A Chat with Peter Finnie, Partner and Patent Attorney at Potter Clarkson: The Full-Service IP Law Firm

Potter Clarkson is a full-service IP law firm. We operate with a team of specialists who deal with startups and, conversely, private equity investors. Recognising that our clients all have varied needs, we apply our different individual strengths and experiences across multi-disciplinary teams of patent attorneys with a blend of legal and technical backgrounds to provide that service. This rich combination allows us to provide value to partners.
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What’s the most fascinating element of working alongside startups?

For me, it’s setting off on the journey alongside founders and engaging with them at an early stage when IP advice can make a real difference to the commercial success of their companies. Whether it’s working with pre-seed entrepreneurs who have an idea but not yet the company, Seed or Series A-backed businesses – the first few years is ideal because if you get the IP strategy wrong at an early stage, there’s not a great deal you can do to mitigate that later on. Like an oil painting, it can’t be easily reworked.

In helping them to develop an IP strategy and secure protection while raising funding, they’re able to keep developing their innovation still further and that level of involvement and support is one of the most interesting aspects of what we can do. As a patent attorney, I pride myself in not existing solely to know the intricacies of IP law but to provide hands-on commercial help – IP should be at the heart of a business and, as a result, we become an active part of the business too.


Can you detail the common patent challenges that tech companies face and how to overcome them with a robust IP strategy?

Sometimes patents are filed too early to impress investors as part of a due diligence box-ticking exercise, which may not be right if rushed without giving the process proper thought. There’s resistance within some tech companies and investors to understand how important trade secrets can be in terms of long-term protection or until they’re ready to file a patent application. Software innovation can benefit from trade secret protection rather than, or in addition to, patenting for the sake of it: no one really knows how Google Search works because they don’t have access to the detailed proprietary algorithms. People will question why you haven’t filed a patent if you say you’re keeping it a trade secret on an interim basis – but one trade secret could be more valuable than a handful of patents if the timing isn’t right.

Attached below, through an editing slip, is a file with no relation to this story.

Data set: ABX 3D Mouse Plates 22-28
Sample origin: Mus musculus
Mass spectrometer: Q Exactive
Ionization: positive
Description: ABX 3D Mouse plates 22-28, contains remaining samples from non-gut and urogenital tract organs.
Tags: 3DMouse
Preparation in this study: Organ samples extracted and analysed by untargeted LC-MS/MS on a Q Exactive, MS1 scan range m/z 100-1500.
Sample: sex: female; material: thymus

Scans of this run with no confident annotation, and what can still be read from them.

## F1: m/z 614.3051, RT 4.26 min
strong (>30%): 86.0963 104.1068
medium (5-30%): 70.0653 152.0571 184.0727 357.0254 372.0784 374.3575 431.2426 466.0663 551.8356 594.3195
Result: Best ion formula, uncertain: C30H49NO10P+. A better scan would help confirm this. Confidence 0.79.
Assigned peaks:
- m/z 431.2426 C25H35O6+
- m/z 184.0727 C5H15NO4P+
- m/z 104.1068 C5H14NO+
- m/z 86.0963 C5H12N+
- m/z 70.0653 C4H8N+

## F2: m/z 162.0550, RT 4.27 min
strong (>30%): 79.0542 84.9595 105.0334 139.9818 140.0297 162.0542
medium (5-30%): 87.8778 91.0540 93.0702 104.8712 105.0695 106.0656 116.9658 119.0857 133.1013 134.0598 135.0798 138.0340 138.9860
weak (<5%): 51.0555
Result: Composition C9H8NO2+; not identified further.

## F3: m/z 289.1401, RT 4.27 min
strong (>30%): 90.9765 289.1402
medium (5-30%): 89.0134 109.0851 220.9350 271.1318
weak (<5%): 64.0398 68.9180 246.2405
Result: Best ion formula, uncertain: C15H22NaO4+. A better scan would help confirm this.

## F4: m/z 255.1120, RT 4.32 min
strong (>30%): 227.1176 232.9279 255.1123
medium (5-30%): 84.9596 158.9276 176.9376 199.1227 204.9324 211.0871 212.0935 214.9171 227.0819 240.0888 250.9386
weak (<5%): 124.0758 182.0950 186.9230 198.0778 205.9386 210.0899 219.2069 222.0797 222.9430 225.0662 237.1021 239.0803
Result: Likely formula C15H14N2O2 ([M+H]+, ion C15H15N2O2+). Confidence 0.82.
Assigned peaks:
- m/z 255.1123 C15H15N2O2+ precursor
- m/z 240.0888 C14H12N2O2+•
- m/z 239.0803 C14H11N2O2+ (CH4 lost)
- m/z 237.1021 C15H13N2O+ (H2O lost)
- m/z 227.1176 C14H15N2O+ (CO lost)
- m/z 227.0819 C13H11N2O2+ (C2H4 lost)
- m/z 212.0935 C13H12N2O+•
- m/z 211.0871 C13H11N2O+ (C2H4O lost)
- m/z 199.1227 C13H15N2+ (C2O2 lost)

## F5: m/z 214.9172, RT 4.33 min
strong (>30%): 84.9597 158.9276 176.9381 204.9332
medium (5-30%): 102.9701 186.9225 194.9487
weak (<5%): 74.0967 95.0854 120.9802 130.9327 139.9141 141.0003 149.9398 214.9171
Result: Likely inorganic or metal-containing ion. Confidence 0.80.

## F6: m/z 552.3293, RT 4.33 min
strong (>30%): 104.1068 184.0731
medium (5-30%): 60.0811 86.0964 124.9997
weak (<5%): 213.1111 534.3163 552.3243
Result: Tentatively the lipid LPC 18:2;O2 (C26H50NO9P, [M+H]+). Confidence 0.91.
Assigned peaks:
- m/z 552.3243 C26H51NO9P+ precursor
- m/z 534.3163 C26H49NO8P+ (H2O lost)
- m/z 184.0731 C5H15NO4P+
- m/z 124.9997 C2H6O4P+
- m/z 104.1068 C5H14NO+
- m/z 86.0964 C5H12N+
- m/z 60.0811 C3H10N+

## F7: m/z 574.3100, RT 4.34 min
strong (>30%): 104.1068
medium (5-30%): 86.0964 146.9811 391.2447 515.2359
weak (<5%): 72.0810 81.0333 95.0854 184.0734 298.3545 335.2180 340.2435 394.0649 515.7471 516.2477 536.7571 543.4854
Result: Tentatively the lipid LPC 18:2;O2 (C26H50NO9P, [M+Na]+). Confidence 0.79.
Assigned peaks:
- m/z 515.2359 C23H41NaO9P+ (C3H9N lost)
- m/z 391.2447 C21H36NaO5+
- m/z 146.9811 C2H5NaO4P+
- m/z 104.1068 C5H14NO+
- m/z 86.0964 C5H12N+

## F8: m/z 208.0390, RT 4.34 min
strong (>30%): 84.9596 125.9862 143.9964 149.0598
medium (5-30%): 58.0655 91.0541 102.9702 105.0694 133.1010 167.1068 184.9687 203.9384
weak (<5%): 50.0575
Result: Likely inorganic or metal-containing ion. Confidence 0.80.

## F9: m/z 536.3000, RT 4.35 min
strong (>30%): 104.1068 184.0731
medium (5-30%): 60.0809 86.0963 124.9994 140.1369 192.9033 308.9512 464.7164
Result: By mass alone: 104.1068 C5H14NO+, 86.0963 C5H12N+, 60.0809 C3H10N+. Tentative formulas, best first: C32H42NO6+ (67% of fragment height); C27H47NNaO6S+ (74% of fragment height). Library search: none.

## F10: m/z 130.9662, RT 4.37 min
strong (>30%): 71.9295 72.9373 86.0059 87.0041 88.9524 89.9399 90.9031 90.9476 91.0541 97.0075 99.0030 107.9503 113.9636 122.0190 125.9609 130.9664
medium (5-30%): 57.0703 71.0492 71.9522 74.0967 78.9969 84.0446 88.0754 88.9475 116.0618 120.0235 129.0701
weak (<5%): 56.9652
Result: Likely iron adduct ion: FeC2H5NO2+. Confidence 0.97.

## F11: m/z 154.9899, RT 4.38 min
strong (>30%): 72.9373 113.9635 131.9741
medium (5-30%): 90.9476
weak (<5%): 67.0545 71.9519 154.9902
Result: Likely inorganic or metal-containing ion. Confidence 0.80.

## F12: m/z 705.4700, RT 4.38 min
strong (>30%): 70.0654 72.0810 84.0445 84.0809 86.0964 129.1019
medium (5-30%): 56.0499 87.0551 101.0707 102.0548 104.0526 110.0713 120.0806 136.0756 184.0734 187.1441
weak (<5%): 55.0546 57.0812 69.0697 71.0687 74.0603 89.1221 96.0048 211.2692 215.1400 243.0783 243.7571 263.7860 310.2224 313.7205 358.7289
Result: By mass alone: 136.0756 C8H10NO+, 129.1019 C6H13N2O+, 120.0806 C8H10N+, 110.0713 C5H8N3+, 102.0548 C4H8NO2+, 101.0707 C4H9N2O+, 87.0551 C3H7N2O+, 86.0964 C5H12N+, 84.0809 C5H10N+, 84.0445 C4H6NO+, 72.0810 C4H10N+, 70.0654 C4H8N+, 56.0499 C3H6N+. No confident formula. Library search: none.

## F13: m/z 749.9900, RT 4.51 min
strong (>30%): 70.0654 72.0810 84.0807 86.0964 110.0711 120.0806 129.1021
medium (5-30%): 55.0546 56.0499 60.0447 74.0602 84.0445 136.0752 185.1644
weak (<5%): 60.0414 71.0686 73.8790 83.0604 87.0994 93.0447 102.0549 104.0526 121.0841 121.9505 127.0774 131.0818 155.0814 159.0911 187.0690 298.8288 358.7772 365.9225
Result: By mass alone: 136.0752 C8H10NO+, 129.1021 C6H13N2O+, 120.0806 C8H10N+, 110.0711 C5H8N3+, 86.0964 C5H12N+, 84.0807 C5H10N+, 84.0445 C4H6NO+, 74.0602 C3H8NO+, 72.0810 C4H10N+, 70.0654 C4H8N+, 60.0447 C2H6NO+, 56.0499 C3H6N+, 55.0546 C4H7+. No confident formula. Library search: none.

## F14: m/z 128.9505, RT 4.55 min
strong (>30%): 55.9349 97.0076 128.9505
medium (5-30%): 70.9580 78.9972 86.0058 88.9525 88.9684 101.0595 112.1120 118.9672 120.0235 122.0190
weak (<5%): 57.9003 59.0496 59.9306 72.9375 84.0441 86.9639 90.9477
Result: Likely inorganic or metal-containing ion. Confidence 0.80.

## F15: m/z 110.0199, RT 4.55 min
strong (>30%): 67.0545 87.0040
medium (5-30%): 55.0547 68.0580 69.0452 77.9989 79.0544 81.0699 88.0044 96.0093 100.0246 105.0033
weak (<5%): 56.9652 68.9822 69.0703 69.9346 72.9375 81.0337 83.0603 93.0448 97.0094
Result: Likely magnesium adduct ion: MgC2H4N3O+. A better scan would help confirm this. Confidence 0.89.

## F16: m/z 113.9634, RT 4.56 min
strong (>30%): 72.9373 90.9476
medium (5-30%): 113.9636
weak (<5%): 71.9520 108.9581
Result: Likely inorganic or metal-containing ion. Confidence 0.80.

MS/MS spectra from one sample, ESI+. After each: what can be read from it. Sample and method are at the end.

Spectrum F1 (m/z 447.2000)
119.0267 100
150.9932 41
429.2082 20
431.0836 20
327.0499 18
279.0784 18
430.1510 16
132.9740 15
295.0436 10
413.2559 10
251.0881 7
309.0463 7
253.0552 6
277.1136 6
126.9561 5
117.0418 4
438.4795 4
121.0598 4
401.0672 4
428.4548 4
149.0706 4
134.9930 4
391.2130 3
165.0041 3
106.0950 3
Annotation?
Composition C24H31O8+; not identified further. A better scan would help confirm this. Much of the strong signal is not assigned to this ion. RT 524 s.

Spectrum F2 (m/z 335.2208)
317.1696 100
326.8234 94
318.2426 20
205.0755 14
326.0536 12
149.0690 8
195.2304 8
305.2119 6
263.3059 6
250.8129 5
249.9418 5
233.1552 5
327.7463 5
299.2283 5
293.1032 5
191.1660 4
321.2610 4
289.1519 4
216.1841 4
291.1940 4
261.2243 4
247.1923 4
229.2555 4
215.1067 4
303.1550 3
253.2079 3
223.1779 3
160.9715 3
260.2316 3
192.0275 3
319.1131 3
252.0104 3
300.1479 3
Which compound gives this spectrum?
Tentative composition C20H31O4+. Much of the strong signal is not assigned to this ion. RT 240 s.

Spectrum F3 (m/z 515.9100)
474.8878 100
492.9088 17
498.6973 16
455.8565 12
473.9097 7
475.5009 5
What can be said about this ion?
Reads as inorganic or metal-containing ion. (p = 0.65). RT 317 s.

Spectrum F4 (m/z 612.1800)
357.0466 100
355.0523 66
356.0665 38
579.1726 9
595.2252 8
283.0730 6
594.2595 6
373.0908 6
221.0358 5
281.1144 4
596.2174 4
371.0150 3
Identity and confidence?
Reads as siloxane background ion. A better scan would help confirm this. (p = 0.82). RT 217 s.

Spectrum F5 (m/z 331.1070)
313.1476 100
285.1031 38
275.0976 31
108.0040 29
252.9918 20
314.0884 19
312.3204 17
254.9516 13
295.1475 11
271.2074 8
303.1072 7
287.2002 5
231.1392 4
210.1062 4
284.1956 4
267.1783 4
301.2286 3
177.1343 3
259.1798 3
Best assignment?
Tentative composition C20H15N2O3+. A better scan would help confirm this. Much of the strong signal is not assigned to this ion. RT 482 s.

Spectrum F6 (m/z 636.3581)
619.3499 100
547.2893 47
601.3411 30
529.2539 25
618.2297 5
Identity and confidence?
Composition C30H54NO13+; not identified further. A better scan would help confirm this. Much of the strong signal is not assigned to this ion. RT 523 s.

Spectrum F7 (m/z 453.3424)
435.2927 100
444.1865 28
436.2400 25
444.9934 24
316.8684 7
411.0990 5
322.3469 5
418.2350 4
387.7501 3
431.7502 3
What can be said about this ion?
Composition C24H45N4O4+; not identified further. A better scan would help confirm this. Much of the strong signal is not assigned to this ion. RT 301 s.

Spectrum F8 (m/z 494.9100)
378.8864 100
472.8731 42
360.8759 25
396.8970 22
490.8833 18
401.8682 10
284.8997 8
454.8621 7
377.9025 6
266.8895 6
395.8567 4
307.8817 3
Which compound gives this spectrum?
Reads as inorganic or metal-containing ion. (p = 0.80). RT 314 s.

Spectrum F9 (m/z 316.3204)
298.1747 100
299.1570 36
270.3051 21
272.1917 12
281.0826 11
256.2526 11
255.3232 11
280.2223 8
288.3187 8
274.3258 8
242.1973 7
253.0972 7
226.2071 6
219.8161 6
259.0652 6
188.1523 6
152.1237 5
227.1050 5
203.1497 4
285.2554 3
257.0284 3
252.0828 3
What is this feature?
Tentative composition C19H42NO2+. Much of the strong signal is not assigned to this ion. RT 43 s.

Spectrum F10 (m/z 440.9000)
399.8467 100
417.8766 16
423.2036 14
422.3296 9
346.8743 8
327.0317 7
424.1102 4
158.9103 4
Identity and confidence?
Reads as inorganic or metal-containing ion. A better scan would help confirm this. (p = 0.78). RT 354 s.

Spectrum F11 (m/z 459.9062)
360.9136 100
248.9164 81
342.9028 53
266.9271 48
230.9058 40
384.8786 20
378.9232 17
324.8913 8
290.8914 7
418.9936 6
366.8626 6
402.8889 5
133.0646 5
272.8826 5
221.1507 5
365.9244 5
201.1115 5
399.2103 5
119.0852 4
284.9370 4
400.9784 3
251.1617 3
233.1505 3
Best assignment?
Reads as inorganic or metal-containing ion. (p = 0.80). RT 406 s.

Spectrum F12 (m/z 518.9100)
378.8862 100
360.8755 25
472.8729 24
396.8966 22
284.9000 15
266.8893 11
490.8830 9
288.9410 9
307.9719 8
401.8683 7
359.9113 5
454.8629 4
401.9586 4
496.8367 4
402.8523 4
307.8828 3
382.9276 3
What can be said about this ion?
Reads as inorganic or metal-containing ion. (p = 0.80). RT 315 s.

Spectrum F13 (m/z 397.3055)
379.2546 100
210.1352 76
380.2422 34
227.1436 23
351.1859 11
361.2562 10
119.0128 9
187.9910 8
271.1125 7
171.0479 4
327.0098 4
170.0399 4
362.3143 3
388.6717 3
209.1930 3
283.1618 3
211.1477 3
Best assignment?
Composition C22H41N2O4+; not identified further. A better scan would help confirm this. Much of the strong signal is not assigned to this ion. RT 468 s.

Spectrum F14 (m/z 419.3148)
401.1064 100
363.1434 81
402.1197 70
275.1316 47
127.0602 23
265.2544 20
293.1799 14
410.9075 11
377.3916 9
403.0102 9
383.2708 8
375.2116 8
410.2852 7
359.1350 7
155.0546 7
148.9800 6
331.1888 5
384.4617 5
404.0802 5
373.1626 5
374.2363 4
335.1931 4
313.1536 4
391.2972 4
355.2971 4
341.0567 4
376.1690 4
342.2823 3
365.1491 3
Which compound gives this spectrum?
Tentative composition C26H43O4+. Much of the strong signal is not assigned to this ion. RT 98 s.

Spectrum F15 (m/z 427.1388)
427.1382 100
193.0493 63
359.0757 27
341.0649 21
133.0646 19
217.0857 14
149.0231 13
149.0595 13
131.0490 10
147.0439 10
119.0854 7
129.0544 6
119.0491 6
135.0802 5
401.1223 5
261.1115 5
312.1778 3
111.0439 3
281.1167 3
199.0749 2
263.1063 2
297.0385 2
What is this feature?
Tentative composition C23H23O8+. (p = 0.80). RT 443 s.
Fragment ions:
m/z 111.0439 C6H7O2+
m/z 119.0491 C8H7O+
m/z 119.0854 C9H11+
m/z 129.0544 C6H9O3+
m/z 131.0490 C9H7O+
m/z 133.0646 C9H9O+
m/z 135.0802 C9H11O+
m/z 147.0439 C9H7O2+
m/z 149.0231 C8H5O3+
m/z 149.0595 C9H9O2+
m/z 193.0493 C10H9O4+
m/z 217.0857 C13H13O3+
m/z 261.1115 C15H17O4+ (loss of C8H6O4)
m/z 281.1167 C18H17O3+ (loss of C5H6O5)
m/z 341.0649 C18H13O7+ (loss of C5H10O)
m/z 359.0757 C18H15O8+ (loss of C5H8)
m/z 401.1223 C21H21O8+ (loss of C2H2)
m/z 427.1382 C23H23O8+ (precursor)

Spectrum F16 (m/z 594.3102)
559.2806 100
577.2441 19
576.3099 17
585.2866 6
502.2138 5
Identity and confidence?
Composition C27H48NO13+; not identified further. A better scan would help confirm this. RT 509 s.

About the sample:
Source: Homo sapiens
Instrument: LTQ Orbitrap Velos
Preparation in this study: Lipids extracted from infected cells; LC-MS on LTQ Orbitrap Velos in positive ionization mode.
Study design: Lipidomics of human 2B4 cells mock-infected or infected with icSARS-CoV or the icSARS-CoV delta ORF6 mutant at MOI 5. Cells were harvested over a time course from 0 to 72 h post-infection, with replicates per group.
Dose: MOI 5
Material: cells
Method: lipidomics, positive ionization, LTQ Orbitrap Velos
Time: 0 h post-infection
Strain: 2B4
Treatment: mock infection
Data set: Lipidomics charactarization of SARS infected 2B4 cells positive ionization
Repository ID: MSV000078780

Another challenge is patent eligibility. There’s a misconception that software isn’t patentable, but it certainly is. The Patent Office is still struggling to keep pace with technology, particularly where digital health and machine learning can assist, so there are certain technical obstacles around getting protection. That’s precisely why IP decisions must be managed as part of a specific strategy to navigate such difficulties – forewarned is forearmed.

Based on what you’re seeing at Potter Clarkson, what are the biggest patenting trends to be aware of and how can startups navigate these developments to the advantage of their business?

To assess this, it’s always worth observing where the money is being spent. AI (machine learning), digital health and medtech are expanding areas due to increasing healthcare needs and use of AI to power developments. In those areas especially, there’s a convergence of technologies, such as digital applications in pharma and medtech. Navigating these trends requires people at the cutting edge of patent filing and prosecution, who have an ability to keep on top of, and predict, future legal shifts from an international perspective.

Companies can take advantage by looking at different protection options available and ensure they have a strategy in place that fits, which won’t be a one size fits all approach. People often say: ‘I don’t believe in patents for this or that’, but it’s ultimately what the investor or acquirer believes in if a business wants to attract them. Smaller companies should pay attention to what larger parties are doing where patents are concerned if that is the direction that they’re hoping to take their business in.